Celsis has developed a test, available from the end of 1994, to detect bacteria such as listeria, salmonella and legionella. It will be targeted at the water, pharmaceuticals, cosmetics and toiletries, and food and drink industries.
Results from the test, which uses the glows- in-the-dark enzyme luciferase extracted from dead fireflies, will be available within 12 hours, Celsis claims. It should be quicker and less labour-intensive than the present system, which has been used for more than 110 years.
At the moment, more than 90 per cent of all microbial testing involves growing cultures on agar jelly. Results take between two and seven days to arrive.
Tony Martin, chief executive, said pounds 12m- pounds 13m of the proceeds from the placing, which is underwritten by Panmure Gordon, will be ploughed back into the company. Roughly 50 per cent will be spent on research and development, and 30 per cent on marketing and sales. 'We're not just a bunch of guys in white coats, we understand the business scene,' he said. 'We have built up businesses before.'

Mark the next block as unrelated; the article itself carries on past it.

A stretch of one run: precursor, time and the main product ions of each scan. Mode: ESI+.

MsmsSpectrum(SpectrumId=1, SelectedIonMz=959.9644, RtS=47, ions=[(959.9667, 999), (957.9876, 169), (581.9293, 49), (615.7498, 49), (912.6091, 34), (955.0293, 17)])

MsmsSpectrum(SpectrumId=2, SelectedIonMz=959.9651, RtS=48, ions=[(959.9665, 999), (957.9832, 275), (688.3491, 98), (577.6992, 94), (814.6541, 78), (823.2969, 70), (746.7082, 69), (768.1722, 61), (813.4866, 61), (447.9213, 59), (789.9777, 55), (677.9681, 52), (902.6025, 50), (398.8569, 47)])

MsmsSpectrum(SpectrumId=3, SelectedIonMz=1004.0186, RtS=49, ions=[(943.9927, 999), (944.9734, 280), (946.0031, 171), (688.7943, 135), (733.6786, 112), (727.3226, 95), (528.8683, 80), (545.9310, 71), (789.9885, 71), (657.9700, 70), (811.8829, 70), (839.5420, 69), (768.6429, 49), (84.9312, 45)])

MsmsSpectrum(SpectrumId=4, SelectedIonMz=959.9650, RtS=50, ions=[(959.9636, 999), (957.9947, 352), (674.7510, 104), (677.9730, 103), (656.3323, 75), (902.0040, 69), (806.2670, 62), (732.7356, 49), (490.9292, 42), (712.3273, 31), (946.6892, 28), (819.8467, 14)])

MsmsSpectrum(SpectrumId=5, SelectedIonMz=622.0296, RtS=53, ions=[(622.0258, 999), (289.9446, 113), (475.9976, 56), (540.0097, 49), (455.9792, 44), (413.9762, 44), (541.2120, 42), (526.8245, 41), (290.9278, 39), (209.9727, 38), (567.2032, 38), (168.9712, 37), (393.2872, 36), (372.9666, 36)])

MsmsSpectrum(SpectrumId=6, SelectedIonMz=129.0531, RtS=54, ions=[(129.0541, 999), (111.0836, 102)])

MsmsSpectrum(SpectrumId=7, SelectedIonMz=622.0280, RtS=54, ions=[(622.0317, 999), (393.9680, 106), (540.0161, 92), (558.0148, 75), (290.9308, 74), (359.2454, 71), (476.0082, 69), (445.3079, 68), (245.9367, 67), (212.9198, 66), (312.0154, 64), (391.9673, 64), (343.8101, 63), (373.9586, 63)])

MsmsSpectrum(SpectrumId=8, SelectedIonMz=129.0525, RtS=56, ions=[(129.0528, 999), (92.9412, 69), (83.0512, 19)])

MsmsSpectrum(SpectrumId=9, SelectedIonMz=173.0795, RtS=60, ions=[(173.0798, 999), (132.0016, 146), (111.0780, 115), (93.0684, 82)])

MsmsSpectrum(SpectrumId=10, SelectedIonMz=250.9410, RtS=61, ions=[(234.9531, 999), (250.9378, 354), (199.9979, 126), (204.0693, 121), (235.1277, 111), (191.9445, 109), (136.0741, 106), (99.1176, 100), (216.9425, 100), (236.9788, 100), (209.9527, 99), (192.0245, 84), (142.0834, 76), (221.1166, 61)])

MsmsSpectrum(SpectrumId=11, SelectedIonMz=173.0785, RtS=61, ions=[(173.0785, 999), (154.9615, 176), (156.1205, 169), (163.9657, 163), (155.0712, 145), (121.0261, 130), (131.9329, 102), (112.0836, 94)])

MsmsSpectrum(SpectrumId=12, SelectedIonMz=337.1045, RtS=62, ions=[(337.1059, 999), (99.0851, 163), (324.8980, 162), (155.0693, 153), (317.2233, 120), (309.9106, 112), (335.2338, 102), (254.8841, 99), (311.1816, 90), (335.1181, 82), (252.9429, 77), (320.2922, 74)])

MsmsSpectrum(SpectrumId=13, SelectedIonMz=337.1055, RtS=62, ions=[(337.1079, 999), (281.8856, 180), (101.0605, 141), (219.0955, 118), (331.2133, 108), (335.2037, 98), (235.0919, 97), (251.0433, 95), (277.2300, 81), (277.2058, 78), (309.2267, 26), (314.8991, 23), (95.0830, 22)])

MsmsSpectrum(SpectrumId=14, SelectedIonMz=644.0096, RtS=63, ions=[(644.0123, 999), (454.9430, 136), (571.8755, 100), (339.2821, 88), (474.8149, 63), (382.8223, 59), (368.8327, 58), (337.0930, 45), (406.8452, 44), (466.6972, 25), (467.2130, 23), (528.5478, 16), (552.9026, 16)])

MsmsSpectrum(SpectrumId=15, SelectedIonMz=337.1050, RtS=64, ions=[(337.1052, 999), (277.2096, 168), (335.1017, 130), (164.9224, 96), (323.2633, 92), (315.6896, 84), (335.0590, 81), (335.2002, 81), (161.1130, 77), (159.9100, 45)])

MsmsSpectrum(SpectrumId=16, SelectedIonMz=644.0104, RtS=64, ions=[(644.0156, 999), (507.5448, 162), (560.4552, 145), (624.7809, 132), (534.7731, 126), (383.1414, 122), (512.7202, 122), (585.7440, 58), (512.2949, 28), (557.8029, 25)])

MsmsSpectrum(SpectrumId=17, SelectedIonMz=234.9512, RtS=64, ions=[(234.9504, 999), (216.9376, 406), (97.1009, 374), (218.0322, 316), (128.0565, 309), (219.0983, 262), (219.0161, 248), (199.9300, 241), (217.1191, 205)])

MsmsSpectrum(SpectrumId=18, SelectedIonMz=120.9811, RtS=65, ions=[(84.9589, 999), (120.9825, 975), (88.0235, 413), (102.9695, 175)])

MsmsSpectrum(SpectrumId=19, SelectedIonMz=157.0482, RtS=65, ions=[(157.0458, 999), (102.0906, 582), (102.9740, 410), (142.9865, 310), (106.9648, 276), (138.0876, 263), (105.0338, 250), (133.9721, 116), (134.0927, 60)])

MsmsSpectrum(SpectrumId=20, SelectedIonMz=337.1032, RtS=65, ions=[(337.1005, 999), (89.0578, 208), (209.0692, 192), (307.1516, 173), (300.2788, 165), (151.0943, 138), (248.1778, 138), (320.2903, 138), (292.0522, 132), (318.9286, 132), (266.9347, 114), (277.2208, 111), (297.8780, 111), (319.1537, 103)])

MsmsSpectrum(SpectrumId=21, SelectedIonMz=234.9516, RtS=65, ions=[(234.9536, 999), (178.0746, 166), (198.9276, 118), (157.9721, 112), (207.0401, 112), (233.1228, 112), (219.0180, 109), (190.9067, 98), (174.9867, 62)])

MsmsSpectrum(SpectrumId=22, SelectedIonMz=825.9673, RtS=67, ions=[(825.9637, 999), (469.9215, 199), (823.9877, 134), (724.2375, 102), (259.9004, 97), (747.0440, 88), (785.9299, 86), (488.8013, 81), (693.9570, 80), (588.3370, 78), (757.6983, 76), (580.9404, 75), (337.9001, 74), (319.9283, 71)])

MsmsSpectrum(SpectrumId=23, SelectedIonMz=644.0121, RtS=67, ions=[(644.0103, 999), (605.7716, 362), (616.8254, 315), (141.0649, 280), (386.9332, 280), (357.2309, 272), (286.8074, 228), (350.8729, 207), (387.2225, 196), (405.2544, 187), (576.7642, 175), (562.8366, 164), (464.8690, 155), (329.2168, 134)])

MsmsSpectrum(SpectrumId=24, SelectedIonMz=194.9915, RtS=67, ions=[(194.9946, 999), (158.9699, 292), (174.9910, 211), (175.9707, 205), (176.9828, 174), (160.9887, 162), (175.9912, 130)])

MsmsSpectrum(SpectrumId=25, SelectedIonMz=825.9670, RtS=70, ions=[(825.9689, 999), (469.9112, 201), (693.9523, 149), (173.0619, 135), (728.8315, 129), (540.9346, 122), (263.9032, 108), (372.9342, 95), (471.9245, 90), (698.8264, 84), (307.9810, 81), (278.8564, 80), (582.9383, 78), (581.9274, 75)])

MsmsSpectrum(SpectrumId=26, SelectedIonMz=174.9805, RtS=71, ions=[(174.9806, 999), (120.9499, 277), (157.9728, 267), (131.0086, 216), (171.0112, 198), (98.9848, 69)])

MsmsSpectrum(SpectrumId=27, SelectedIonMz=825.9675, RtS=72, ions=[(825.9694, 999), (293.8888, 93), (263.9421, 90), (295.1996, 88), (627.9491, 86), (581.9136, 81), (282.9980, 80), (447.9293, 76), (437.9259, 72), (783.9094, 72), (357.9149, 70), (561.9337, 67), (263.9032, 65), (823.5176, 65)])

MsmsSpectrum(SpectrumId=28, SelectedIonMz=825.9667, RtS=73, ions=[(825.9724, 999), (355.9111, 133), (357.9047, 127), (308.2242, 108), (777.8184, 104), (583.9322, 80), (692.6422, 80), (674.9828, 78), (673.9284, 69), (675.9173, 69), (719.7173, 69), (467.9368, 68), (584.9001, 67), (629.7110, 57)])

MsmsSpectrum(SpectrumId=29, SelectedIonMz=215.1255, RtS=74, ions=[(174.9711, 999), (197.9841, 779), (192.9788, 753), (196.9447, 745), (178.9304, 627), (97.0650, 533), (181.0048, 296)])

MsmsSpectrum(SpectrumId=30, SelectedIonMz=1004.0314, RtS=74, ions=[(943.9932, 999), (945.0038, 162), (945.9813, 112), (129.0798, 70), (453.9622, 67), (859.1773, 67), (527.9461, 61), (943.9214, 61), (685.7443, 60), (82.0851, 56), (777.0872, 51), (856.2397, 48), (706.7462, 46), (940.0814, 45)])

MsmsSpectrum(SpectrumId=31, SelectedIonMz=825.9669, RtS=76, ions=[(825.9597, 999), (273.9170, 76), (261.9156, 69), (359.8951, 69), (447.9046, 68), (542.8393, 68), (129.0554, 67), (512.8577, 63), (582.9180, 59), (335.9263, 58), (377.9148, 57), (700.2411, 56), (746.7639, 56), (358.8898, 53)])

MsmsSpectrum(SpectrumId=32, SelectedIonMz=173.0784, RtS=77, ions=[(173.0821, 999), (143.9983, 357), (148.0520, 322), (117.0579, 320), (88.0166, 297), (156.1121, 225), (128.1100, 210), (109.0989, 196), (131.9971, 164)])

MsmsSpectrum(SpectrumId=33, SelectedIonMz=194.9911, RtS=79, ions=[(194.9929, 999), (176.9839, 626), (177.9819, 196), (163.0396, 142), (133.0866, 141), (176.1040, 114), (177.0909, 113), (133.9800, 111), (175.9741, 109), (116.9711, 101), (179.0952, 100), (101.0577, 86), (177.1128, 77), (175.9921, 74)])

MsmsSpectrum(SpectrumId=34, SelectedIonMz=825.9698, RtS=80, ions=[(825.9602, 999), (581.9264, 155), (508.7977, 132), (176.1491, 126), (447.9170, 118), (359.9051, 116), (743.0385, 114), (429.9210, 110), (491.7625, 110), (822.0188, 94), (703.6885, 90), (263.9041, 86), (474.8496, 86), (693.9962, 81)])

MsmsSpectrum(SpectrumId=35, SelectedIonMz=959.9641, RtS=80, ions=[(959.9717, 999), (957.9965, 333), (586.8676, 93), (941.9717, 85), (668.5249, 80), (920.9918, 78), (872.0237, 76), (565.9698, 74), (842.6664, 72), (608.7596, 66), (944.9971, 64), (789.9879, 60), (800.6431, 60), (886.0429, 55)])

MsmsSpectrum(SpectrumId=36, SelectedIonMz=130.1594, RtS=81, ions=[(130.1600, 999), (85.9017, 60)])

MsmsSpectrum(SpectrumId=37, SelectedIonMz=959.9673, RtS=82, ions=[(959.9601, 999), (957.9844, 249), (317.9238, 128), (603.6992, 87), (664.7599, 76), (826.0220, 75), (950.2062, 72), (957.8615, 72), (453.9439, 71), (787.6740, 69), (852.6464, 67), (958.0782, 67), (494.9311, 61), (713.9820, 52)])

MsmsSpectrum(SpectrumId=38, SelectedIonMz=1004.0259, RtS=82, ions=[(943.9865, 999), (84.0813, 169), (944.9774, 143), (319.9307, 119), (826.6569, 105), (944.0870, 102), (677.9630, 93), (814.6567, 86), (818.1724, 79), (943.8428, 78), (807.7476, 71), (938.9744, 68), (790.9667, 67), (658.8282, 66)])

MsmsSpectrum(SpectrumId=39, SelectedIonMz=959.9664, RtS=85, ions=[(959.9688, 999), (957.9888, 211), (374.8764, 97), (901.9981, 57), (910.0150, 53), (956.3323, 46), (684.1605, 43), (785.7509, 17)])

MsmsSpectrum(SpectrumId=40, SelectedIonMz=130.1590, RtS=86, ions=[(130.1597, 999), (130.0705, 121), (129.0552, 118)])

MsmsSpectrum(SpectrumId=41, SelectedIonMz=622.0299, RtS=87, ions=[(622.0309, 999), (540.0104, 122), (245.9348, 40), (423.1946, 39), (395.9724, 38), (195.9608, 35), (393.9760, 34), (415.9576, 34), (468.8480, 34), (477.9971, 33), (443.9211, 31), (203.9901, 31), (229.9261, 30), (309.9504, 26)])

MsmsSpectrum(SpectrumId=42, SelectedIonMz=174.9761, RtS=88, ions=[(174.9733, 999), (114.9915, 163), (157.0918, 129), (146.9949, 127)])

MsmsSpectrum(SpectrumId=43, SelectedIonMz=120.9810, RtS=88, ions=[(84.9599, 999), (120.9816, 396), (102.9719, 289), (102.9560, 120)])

He said the test had gone down well with pharmaceutical companies such as SmithKline Beecham. 'This is a pounds 4.2bn world market we're talking about.'
The test works by recording the light-emitting reaction that occurs when luciferase reacts with ATP - a molecule present in all living cells. Put simply, if the sample lights up, a reaction has taken place and a bacterium is present. The company is developing other reagents that will signal what the bacterium is, for example, listeria or salmonella.